PsionPi

There’s certainly an emotional connection to EPOC, the precursor of Symbian OS that was running the high end devices of NOKIA a decade ago. EPOC was initially developed by PSION who kind of pioneered mobile computing (at least here in Europe) with decent keyboards.

Whenever you research about mobile computing all aficiandos praise the quality of the PSION keyboards. Especially the 5 Series are great – so I heard.

But when you look at the device, there is so much love to detail and passion in the design, for example see the hinge:

Actually, I want to build a little computer to write Python programs on the go. My experience with my previous, smaller design, the PocketPi, was that it is actually to small (keyboard and screenwise) to really write code and think about it.

The PSION keyboard is really nice and the 6inch screen is kind of nice, too. There’s even a Python port for this granddad. But I decided to build my own little device, so a Raspberry Pi would be the right computing platform.

Recently, some new displays are available on the market that save the whole HDMI cables and possible additional screen controller boards. These connect directly via a flat cable to the onboard DSI screen interface of Raspberry Pis. This saves a lot of space an height.

You see the USB and HDMI plugs on the left of the 7in screen, missing on the lower screens, these have the flat cable plugs on the board on the right hand side. So for this build, I used the 7in DSI screen that also includes capacitive touch (60€, 800×480 resolution). Both, display and touch functionality are supported by the OS out of the box.

Finally, I also bought a series 5 keyboard on ebay because I wasn’t able to slaughter the functional one that I bought before. There is a guy who tried to fit a Raspberry Pi into the original series 5 case, but he didn’t get very far. What he achieved however, is to design a little PCB containing an Arduino 32U4 (Leonardo compatible) that translates the keyboard’s signals to a USB-HID keyboard profile. It’s about 40€ (adding to the 90€ I paid for the keyboard and the screen).

USB keyboard adapter for Psion Series 5 keyboards 1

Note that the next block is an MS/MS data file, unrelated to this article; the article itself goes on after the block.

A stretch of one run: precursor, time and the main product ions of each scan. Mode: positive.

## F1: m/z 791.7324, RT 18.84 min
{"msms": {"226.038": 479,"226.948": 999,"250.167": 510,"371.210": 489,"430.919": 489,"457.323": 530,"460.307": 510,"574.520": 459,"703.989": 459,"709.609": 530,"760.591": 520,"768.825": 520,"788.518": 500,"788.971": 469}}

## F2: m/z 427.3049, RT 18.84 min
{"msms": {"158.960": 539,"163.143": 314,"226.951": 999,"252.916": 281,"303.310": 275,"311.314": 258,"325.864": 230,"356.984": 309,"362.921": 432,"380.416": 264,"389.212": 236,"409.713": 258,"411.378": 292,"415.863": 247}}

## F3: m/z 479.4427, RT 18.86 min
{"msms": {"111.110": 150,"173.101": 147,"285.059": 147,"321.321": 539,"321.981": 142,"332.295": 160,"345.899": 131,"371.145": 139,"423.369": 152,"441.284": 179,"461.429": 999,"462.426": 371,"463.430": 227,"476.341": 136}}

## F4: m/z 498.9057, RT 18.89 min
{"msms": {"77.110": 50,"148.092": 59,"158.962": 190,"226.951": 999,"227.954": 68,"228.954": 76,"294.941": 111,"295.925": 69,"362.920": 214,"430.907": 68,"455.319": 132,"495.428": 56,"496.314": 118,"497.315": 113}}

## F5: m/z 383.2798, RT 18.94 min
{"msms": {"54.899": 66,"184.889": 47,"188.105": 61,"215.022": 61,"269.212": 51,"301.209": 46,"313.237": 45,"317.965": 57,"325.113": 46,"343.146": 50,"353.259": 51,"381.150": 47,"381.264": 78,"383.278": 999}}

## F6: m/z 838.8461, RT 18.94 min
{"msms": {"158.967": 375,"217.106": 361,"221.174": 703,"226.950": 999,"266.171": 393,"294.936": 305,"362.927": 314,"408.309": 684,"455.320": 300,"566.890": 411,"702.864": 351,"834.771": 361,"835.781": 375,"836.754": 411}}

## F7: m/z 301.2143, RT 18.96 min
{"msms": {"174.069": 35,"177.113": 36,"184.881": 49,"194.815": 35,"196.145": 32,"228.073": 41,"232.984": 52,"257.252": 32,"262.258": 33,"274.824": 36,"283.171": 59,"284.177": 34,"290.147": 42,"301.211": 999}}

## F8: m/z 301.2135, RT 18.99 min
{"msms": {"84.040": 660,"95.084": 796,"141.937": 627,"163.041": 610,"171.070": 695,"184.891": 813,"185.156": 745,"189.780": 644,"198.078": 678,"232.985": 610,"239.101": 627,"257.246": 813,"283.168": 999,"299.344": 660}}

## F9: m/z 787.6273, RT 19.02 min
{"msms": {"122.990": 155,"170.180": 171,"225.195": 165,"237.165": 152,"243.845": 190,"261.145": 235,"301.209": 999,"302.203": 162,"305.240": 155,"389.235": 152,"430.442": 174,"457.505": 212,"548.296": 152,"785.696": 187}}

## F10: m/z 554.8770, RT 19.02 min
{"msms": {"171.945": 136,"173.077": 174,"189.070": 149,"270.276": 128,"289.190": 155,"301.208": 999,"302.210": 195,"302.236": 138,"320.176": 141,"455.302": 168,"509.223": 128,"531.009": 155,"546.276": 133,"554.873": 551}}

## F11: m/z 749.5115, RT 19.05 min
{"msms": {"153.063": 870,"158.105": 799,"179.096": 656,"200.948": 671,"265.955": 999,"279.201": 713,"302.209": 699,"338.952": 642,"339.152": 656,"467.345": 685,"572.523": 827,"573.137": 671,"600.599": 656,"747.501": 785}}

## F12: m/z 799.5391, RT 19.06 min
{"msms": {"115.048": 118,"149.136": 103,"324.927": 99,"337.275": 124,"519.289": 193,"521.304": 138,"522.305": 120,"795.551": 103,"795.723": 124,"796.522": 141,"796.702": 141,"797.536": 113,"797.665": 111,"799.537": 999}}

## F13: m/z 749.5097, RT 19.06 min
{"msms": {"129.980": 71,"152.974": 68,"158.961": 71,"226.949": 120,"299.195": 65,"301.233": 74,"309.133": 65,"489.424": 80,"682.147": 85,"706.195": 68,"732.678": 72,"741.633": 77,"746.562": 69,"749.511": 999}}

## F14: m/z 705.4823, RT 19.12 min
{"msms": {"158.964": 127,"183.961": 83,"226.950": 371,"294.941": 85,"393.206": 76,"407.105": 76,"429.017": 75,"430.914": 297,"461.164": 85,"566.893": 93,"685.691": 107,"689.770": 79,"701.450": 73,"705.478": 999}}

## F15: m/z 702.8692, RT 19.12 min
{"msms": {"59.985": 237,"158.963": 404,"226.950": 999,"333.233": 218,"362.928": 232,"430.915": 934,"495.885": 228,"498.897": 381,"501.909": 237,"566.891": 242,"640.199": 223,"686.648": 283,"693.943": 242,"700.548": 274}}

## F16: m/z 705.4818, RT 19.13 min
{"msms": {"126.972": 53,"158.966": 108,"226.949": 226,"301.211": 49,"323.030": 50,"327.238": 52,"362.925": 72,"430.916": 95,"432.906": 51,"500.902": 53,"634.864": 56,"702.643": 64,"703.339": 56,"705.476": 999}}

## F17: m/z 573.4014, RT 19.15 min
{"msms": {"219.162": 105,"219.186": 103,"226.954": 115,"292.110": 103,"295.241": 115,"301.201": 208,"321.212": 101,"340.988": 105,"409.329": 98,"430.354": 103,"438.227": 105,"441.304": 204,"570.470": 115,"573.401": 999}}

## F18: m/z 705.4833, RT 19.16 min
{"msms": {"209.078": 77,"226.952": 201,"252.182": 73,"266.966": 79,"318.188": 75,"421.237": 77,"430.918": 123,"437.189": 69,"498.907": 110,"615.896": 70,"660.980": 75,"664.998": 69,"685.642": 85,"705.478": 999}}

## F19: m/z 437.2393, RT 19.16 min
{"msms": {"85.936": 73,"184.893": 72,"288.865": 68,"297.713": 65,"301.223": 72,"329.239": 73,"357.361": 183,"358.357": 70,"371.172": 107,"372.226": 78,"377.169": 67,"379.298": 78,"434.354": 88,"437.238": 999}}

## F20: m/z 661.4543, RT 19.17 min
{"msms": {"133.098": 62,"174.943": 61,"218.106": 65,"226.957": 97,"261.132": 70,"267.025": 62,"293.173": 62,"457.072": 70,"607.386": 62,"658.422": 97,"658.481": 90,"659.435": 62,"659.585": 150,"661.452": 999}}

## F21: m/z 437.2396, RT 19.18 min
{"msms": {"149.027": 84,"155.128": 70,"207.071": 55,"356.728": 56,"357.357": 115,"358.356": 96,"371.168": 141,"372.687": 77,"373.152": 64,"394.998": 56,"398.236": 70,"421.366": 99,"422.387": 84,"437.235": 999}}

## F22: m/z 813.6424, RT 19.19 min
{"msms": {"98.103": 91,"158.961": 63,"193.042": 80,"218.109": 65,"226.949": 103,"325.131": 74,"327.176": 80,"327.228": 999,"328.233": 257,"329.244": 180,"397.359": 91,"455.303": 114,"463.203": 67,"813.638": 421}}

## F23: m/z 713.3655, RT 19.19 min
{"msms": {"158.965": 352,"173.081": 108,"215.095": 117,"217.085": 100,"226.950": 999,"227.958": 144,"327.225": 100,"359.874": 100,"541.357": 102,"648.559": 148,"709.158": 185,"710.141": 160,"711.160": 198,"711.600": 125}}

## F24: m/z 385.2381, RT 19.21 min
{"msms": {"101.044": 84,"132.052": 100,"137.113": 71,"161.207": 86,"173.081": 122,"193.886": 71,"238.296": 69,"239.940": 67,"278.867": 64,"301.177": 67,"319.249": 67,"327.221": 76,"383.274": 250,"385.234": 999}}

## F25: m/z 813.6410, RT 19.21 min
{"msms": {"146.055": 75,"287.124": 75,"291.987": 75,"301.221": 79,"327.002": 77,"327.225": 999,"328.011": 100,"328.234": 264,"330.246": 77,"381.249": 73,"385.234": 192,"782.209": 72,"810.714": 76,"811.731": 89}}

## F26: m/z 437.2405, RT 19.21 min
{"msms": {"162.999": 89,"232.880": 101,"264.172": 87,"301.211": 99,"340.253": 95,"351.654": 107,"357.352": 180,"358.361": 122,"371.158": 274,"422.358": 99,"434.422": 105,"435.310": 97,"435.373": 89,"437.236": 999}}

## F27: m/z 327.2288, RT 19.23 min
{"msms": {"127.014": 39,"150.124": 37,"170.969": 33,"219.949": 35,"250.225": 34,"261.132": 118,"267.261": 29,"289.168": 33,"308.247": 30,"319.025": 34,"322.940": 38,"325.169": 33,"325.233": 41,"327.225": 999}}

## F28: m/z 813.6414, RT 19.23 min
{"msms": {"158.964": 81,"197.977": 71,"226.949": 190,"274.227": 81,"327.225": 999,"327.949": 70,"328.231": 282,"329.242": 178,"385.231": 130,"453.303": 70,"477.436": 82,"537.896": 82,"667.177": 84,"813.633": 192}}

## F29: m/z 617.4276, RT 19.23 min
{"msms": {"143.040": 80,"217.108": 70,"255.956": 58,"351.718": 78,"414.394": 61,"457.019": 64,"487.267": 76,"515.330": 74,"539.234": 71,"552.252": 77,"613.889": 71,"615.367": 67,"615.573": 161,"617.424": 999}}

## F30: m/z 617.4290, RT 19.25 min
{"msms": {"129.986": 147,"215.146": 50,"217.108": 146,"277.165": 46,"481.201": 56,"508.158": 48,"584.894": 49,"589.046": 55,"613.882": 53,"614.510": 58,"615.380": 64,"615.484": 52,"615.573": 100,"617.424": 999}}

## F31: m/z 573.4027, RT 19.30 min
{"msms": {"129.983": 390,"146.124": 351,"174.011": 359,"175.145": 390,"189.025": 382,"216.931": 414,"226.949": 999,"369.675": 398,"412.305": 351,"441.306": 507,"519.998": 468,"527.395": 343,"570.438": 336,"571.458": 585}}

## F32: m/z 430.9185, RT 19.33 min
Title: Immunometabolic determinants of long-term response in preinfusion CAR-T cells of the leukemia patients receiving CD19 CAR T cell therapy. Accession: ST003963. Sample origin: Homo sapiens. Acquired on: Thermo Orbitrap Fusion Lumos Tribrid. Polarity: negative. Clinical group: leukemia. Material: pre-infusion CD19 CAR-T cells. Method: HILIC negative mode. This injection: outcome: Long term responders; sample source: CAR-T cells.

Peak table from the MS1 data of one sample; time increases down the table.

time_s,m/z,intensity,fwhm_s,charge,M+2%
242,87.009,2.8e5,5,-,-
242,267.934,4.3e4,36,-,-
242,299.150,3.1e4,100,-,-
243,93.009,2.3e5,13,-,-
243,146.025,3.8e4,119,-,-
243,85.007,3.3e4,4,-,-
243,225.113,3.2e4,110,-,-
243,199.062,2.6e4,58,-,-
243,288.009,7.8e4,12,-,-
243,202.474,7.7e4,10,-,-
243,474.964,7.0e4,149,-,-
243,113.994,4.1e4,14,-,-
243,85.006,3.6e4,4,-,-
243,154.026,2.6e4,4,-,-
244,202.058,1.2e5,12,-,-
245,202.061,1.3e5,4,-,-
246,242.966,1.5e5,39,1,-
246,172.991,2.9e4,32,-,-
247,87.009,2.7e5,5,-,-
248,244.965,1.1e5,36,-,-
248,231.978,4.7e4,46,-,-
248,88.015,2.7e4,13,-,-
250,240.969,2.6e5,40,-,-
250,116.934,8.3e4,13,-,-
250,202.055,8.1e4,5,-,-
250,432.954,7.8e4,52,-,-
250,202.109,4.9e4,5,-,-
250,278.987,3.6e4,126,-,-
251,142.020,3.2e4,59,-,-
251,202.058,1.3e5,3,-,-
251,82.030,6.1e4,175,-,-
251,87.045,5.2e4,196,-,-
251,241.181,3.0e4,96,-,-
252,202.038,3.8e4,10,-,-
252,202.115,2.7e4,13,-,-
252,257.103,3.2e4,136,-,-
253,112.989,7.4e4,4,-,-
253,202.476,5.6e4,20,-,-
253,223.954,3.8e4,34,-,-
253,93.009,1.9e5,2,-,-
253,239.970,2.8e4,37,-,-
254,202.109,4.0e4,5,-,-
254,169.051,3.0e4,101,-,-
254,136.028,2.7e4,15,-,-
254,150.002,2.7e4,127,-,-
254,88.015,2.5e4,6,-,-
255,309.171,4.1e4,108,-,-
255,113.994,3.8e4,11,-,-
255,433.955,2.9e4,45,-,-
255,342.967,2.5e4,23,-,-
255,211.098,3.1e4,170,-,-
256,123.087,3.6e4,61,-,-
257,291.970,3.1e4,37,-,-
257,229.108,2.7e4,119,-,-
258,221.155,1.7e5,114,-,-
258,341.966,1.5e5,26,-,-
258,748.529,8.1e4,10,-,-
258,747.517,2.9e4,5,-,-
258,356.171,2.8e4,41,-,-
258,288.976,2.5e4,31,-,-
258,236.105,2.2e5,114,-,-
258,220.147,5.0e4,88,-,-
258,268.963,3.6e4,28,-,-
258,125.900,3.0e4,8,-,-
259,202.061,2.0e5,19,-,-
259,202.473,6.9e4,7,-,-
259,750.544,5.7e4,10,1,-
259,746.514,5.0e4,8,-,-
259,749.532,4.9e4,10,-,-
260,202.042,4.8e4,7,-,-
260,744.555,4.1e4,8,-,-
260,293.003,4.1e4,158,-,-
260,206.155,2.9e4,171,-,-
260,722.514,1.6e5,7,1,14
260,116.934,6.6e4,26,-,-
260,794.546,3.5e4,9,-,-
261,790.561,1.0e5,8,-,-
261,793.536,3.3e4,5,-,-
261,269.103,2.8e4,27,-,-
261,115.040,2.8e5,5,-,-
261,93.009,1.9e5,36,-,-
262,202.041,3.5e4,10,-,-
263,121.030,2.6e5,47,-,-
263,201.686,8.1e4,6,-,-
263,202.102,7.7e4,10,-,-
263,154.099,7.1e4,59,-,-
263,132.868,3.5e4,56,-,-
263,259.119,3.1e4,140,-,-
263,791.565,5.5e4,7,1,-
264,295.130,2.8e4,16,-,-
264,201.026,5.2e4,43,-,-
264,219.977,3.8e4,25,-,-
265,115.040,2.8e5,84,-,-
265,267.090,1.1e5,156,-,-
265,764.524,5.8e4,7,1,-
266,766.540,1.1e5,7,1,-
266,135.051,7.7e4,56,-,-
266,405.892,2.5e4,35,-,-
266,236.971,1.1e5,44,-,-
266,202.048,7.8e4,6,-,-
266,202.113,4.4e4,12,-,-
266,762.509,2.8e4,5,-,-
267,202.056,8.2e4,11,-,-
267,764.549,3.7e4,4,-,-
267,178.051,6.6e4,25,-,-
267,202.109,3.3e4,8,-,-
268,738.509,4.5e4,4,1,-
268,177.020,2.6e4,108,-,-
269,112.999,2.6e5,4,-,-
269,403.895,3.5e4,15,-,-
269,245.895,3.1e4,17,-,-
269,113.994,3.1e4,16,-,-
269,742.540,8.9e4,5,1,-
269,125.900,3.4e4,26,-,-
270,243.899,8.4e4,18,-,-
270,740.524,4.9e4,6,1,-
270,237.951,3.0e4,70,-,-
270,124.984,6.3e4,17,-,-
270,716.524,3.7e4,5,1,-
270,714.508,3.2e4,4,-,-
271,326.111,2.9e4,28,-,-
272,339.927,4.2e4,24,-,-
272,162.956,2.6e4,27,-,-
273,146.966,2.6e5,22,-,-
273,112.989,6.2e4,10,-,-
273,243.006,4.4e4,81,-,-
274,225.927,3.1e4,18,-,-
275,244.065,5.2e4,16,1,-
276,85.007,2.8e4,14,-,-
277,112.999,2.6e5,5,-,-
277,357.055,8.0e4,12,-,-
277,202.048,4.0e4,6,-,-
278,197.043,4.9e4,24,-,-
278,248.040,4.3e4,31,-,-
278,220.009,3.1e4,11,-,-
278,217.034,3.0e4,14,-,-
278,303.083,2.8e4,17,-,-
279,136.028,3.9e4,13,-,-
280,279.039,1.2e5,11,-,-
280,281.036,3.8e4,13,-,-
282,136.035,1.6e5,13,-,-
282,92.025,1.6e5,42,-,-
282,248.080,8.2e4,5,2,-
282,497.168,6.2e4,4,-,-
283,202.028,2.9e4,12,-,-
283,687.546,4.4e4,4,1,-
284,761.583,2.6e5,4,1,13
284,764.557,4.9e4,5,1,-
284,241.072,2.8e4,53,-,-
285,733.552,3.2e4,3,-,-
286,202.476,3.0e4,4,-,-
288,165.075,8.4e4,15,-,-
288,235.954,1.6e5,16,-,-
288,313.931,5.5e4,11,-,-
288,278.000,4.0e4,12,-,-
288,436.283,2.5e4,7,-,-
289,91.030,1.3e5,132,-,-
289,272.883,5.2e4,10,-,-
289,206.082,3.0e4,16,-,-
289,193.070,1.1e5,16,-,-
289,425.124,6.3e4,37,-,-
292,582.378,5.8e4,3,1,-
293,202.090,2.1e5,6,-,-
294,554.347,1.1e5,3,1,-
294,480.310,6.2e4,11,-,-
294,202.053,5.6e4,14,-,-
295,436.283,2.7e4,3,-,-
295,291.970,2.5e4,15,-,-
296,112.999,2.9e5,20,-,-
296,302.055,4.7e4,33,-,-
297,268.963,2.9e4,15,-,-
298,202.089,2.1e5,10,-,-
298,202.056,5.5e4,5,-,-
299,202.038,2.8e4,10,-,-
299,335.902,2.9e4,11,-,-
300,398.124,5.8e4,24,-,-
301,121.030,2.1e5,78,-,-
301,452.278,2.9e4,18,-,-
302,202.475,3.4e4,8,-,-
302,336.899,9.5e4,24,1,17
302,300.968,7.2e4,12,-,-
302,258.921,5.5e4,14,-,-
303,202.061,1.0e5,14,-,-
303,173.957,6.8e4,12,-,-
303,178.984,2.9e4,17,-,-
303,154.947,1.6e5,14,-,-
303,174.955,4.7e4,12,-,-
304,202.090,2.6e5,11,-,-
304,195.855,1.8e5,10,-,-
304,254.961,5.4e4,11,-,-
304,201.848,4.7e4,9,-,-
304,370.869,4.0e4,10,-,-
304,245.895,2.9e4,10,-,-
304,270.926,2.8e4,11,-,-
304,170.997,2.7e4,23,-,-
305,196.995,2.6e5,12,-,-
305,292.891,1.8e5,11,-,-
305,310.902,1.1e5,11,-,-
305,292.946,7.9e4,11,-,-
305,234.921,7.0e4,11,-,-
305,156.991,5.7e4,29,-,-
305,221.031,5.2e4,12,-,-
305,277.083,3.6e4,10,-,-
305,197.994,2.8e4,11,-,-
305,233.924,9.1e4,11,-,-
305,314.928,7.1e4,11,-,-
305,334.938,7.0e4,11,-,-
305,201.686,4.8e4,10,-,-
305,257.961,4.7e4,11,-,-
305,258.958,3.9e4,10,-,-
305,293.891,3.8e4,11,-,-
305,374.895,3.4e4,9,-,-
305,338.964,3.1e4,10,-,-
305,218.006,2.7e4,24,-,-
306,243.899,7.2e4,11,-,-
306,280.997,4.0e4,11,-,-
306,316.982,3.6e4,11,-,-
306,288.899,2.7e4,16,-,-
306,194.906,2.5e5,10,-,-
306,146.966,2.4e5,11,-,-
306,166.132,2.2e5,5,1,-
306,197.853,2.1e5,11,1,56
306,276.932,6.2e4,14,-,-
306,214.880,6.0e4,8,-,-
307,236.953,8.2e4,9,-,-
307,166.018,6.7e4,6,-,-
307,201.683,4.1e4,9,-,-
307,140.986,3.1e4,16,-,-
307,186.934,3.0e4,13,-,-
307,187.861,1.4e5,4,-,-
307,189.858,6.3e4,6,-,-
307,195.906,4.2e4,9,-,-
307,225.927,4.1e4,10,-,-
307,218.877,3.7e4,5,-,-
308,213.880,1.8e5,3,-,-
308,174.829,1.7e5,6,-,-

Finally I chose the Raspberry Pi 3a+ that has runs on a 1.4Ghz quadcore ARM and includes Wifi and Bluetooth. I love that device because it doesn’t have to many plugs (like LAN or quad-USB like the Pi4), so it’s flat and light. It also includes the DSI port while the Pi Zero W doesn’t.

So this is the final “build” (or rather “composition”, I used a gaffer tape to attac the keyboard to the screen):

So, while the screen itself is about 10mm thick, the Pi 3a adds another 20mm, which is totally unacceptable, esp compared to the Series 5 original 25mm. The screen incl the screw holes is about 120mm, while the keyboard is about 75mm. The Pi 3a+ has 55mm, so if I design a case, maybe I’d move the Pi to the keyboard and would get a floor of 130mm plus case walls. Not sure yet. Probably will also research a different screen, with OLED these are much thinner and lighter.

Software wise, I had to flash the keyboard with an Arduino script provided by the controller board guy on Tindie. That was easy, but it doesn’t support QMK like the pancake 40% mechanical keyboard I built last week. Doesn’t matter, the mapping is easy enough to change in the source code.

Finally, firing up the system and now the EPOC OS. For the first test, I used the emulation running in the browser. On a PC it boots like in a second, on the Pi 3a+ it takes about five minutes, so this is not an option. But see here:

Finally, the EPOC emulator is part of the MAME emulator package, that might be the next step.

Trashbot upper body and neck servos revived

I recently split my Trashbot in half to finally get hold on the walking patterns of the lower part, as I changed the controller from Arduino Nano to Raspberry Pi. Here’s the upper part:

Trashbot upper body incl neck & head

Trashbot upper body incl neck & head

With the recent progress of running Oculus Rift from a Pi 3 and the experiments of streaming video from the stereo cam Blackbird 2, I thought it was a great idea to attach the camera to the upper part of Trashbot and send the Oculus head orientation to the neck controlling Arduino Mini Pro.

First step is to get the Arduino run with the PC again. But oh, that shitty servo:

So, before diving deeper into head synchronous robotic telepresence, I’ll need to fix that bugger…

Arduino Tamagotchi, first power up!

That was more intense and exciting than I anticipated! I thought building my first “homebrew Arduino”  from an atmega 328p and controlling an OLED via I2C shouldn’t be too complicated.